The report from the Intelligence and Security Committee (ISC), which has been heavily redacted for security reasons, warns since 2014 “Russia has carried out malicious cyber activity in order to assert itself aggressively in a number of spheres, including attempting to influence the democratic elections of other countries”. They point to reports Russia was behind the cyber-enabled “hack and leak” operation to compromise the accounts of members of the French political party En Marche! in the weeks leading up to the country’s elections in 2017. But the inquiry quickly warns Russia has “undertaken cyber pre-positioning activity on other nations” Critical National Infrastructure (CNI) – including intrusion in the UK.
The heavily-redacted report states: “Since 2014, Russia has carried out malicious cyber activity in order to assert itself aggressively in a number of spheres, including attempting to influence the democratic elections of other countries.
“For example, it has been widely reported that the Russians were behind the cyber-enabled ‘hack and leak’ operation to compromise the accounts of members of the French political party En Marche! in the run-up to the 2017 French elections.
“Russia has also undertaken cyber pre-positioning activity on other nations’ Critical National Infrastructure (CNI).
“The National Cyber Security Centre (NCSC) has advised that there is Russian cyber intrusion into the UK’s CNI – particularly marked in the sectors.”
Russia report: The inquiry said there has been Russian cyber intrusion into the UK’s CNI
The report also says “Russian GRU actors” have been behind phishing attempts against several UK Government departments, during the early stages of the investigation into the Salisbury attacks in February 2018, which saw the attempted killing of former double agent Sergei Skripal and his daughter Yulia with a deadly nerve agent.
The ISC added Russia has looked to “employ organised crime groups to supplement its cyber skills”.
The heavily-redacted report says: “GCHQ has also advised that Russian GRU actors have orchestrated phishing attempts against Government departments – to take one example, there were attempts against ***, the Foreign and Commonwealth Office (FCO) and the Defence Science and Technology Laboratory (DSTL) during the early stages of the investigation into the Salisbury attacks.
“Russia has sought to employ organised crime groups to supplement its cyber skills: SIS has observed that “this comes to the very muddy nexus between business and corruption and state power in Russia”.
“GCHQ told the Committee that there is a quite considerable balance of intelligence now which shows the links between serious and organised crime groups and Russian state activity” and that “we’ve seen more evidence of serious and organised crime being connected at high levels of Russian state and Russian intelligence”, in what it described as a “symbiotic relationship”.
The ISC also warns: “Russia’s cyber capability, when combined with its willingness to deploy it in amalicious capacity, is a matter of grave concern, and poses an immediate and urgent threat to our national security.”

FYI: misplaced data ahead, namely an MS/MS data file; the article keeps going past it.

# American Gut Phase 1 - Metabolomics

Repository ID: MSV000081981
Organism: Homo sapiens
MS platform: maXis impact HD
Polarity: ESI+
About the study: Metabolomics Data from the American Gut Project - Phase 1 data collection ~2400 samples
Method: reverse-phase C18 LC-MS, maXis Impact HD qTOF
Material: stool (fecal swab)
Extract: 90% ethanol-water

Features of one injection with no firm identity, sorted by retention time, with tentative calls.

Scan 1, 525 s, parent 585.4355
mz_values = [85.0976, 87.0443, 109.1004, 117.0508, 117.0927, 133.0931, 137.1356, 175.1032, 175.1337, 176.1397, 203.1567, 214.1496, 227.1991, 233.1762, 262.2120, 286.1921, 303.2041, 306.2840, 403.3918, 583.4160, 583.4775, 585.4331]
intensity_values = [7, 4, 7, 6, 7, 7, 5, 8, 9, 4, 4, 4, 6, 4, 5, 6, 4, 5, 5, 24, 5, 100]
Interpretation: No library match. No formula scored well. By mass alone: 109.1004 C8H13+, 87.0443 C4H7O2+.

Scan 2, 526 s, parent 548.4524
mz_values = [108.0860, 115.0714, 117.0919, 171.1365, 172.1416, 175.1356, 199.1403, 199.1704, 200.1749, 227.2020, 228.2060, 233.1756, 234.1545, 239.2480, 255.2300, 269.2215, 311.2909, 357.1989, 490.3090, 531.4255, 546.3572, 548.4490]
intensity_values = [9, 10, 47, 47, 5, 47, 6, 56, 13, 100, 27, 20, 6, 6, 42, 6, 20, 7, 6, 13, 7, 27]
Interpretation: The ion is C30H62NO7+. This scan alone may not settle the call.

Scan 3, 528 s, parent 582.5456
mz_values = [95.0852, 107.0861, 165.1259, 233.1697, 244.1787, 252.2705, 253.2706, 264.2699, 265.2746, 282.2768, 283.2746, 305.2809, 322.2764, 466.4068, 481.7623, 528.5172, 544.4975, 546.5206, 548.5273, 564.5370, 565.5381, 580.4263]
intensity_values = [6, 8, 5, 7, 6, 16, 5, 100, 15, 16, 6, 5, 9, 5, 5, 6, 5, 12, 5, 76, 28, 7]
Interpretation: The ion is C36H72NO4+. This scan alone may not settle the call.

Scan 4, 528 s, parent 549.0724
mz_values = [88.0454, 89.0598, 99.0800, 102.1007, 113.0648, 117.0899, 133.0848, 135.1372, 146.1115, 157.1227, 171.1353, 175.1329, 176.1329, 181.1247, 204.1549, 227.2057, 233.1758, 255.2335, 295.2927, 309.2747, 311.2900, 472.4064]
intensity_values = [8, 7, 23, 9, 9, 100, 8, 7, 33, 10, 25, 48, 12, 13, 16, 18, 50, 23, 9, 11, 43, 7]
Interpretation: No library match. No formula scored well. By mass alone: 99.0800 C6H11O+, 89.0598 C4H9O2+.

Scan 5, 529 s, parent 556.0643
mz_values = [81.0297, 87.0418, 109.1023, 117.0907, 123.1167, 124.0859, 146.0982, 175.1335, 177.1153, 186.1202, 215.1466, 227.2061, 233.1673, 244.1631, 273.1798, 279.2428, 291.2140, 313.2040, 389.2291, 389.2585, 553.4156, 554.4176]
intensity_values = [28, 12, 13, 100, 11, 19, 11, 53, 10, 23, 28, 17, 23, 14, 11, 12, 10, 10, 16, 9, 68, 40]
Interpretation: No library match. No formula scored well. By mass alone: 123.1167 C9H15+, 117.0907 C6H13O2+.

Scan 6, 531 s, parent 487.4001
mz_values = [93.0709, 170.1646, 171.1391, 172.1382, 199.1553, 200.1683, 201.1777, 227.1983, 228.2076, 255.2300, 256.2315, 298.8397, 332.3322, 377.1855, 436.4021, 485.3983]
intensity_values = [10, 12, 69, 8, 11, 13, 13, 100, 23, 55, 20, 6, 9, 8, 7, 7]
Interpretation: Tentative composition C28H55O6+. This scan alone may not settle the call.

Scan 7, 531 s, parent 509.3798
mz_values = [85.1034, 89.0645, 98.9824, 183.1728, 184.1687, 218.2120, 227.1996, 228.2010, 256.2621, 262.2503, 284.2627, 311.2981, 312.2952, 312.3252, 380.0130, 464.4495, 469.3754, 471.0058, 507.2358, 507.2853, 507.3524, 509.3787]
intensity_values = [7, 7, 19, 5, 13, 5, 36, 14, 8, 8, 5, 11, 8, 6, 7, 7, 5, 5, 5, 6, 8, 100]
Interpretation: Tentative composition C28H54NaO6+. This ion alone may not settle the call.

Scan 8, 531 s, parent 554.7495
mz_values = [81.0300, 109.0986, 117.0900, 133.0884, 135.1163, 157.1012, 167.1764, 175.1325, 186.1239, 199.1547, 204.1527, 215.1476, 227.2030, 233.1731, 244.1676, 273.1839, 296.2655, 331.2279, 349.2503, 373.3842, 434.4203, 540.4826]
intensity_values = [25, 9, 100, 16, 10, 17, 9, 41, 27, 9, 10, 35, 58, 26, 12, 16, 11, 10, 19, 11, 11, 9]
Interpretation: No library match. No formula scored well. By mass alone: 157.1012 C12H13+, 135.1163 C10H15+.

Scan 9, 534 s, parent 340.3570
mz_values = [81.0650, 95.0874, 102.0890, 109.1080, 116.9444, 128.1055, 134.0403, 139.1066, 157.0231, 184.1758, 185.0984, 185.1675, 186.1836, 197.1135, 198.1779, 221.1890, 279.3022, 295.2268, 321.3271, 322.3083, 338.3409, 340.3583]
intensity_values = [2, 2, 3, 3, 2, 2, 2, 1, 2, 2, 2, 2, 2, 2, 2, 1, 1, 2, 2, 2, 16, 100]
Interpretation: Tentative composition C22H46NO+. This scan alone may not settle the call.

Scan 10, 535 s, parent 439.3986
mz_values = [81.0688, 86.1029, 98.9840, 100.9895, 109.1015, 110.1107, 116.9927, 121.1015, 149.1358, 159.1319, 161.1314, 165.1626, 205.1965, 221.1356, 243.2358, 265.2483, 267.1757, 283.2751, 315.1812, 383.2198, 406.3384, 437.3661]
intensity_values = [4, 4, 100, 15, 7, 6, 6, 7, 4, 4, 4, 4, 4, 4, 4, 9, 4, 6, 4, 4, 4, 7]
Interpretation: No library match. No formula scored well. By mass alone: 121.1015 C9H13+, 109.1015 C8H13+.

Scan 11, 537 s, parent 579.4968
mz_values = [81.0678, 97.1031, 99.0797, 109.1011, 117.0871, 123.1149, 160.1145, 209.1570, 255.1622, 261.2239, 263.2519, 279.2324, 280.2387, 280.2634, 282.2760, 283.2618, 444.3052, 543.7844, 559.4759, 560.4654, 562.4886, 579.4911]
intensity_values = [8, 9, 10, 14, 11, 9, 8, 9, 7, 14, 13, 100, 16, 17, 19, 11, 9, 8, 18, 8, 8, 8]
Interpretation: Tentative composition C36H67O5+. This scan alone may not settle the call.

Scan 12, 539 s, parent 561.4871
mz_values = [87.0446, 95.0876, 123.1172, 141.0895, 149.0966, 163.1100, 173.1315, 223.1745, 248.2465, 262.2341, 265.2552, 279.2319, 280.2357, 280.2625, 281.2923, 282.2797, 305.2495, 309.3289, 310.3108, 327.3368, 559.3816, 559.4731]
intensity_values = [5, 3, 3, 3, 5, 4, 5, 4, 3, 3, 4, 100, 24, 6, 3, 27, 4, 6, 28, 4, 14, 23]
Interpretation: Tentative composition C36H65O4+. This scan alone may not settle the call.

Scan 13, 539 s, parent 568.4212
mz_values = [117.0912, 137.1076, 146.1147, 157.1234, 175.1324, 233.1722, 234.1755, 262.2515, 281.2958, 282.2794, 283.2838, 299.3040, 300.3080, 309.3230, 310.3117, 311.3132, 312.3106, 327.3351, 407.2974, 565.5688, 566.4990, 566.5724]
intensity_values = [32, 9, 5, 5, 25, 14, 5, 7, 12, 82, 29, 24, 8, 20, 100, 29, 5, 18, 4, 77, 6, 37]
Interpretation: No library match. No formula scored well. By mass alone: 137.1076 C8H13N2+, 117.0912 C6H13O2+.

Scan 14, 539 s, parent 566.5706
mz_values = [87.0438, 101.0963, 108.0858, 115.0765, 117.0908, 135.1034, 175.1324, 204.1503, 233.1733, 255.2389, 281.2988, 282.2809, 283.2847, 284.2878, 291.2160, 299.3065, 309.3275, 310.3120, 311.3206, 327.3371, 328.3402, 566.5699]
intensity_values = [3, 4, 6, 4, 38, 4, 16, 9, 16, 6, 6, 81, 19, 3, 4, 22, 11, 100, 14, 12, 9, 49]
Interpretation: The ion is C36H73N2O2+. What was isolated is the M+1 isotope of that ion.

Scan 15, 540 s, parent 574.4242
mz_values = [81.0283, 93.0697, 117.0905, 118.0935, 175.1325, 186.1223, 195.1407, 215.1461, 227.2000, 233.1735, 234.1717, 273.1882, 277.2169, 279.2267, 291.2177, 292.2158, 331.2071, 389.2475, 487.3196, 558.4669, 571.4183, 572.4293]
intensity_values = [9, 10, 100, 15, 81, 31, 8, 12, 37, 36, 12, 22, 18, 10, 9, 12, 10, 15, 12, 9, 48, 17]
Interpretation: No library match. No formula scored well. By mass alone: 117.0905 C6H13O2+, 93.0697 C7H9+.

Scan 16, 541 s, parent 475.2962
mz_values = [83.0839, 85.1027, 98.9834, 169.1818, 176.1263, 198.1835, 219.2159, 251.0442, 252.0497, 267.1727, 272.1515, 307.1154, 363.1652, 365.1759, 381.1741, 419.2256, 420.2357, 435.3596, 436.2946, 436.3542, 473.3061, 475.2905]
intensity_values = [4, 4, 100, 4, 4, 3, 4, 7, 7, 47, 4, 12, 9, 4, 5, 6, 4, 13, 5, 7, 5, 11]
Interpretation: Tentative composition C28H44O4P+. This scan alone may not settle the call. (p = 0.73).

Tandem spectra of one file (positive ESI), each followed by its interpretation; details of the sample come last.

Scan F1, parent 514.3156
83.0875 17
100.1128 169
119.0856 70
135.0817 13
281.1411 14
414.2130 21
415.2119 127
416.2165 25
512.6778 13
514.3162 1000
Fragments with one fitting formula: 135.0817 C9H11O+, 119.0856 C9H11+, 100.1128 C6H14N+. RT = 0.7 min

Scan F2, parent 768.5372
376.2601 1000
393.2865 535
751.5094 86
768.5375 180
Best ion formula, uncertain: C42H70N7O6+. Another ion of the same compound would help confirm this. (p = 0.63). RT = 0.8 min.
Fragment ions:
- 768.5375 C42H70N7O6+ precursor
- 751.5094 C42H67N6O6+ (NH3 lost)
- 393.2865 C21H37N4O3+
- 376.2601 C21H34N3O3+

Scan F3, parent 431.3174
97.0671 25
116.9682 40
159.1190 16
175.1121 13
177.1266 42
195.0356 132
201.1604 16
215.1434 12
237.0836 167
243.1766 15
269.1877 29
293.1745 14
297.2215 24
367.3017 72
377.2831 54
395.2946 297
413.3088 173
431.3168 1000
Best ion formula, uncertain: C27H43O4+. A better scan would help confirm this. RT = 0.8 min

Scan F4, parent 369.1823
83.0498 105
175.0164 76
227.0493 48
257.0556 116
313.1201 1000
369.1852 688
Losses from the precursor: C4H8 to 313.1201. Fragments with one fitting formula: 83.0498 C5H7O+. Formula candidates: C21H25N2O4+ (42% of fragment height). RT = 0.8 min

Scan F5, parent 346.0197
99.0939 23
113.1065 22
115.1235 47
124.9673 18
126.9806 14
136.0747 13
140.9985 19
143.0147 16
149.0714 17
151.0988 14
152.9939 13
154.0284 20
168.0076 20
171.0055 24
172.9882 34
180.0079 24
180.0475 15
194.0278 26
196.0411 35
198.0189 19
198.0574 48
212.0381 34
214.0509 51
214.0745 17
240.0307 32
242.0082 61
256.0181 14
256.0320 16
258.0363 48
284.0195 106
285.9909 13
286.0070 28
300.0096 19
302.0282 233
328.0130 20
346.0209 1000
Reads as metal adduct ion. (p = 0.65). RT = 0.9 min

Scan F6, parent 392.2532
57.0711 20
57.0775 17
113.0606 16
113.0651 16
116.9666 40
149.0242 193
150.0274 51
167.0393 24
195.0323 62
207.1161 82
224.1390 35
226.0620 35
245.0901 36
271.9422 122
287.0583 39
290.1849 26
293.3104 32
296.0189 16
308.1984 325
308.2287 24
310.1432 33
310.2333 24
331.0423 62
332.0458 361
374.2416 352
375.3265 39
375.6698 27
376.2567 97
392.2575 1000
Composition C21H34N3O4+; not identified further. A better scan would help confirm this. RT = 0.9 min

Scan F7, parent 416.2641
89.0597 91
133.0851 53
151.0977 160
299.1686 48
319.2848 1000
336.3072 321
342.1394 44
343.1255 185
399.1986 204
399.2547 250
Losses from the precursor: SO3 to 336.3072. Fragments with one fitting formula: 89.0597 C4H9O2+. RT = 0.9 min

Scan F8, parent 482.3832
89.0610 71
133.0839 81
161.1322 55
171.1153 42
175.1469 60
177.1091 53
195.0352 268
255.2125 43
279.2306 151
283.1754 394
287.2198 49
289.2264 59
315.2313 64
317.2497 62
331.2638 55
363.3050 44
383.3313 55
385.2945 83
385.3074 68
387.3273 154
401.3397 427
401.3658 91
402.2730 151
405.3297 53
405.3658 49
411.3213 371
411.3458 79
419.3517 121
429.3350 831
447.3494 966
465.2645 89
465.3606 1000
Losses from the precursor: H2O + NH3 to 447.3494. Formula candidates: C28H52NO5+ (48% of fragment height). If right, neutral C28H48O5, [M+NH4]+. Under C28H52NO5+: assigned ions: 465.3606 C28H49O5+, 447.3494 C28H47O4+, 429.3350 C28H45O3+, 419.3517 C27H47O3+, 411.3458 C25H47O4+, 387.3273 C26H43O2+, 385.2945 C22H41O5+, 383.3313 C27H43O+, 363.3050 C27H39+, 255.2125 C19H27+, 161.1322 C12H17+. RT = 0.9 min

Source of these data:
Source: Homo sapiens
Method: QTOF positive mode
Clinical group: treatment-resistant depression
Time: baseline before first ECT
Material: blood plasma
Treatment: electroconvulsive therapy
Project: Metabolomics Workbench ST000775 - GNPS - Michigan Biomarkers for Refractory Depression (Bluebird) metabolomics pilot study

But the report also questions whether the UK Government “took its eye off the ball because of its focus on counter-terrorism”, and says until recently, the Government had “badly underestimated the response required to the Russian threat – and is still playing catch up”.
The ISC says: “It has been clear for some time that Russia under Putin has moved from potential partner to established threat, fundamentally unwilling to adhere to international law – the murder of Alexander Litvinenko in 2006 and the annexation of Crimea in 2014 were stark indicators of this.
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“We therefore question whether the Government took its eye off the ball because of its focus on counter-terrorism: it was the opinion of the Committee that until recently the Government had badly underestimated the response required to the Russian threat – and is still playing catch up.
“Russia poses a tough intelligence challenge and our intelligence agencies must have the tools they need to tackle it.
“In particular, new legislation must be introduced to tackle foreign spies: the Official Secrets Act is not fit for purpose and while this goes unrectified the UK intelligence community’s hands are tied.
“More broadly, we need a continuing international consensus against Russian aggressive action.”
The 50-page report comes following an 18-month investigation by the Intelligence and Security Committee, chaired by former Attorney General Dominic Grieve.
This report was initially cleared for release by spies in October last year, but Boris Johnson sparked an outcry by delaying its publication.
In November 32017, the ISC said it would investigate Russian activities, but the formal inquiry did not interview witnesses until the following year.
It was only then finalised and cleared for publication through official channels last October.
Mr Johnson had refused to give the go-ahead for its publication before Parliament dissolved prior to the general election in December.
This sparked a furious reaction in Westminster, as at that point, the ISC also had to disband and only reconstituted last week.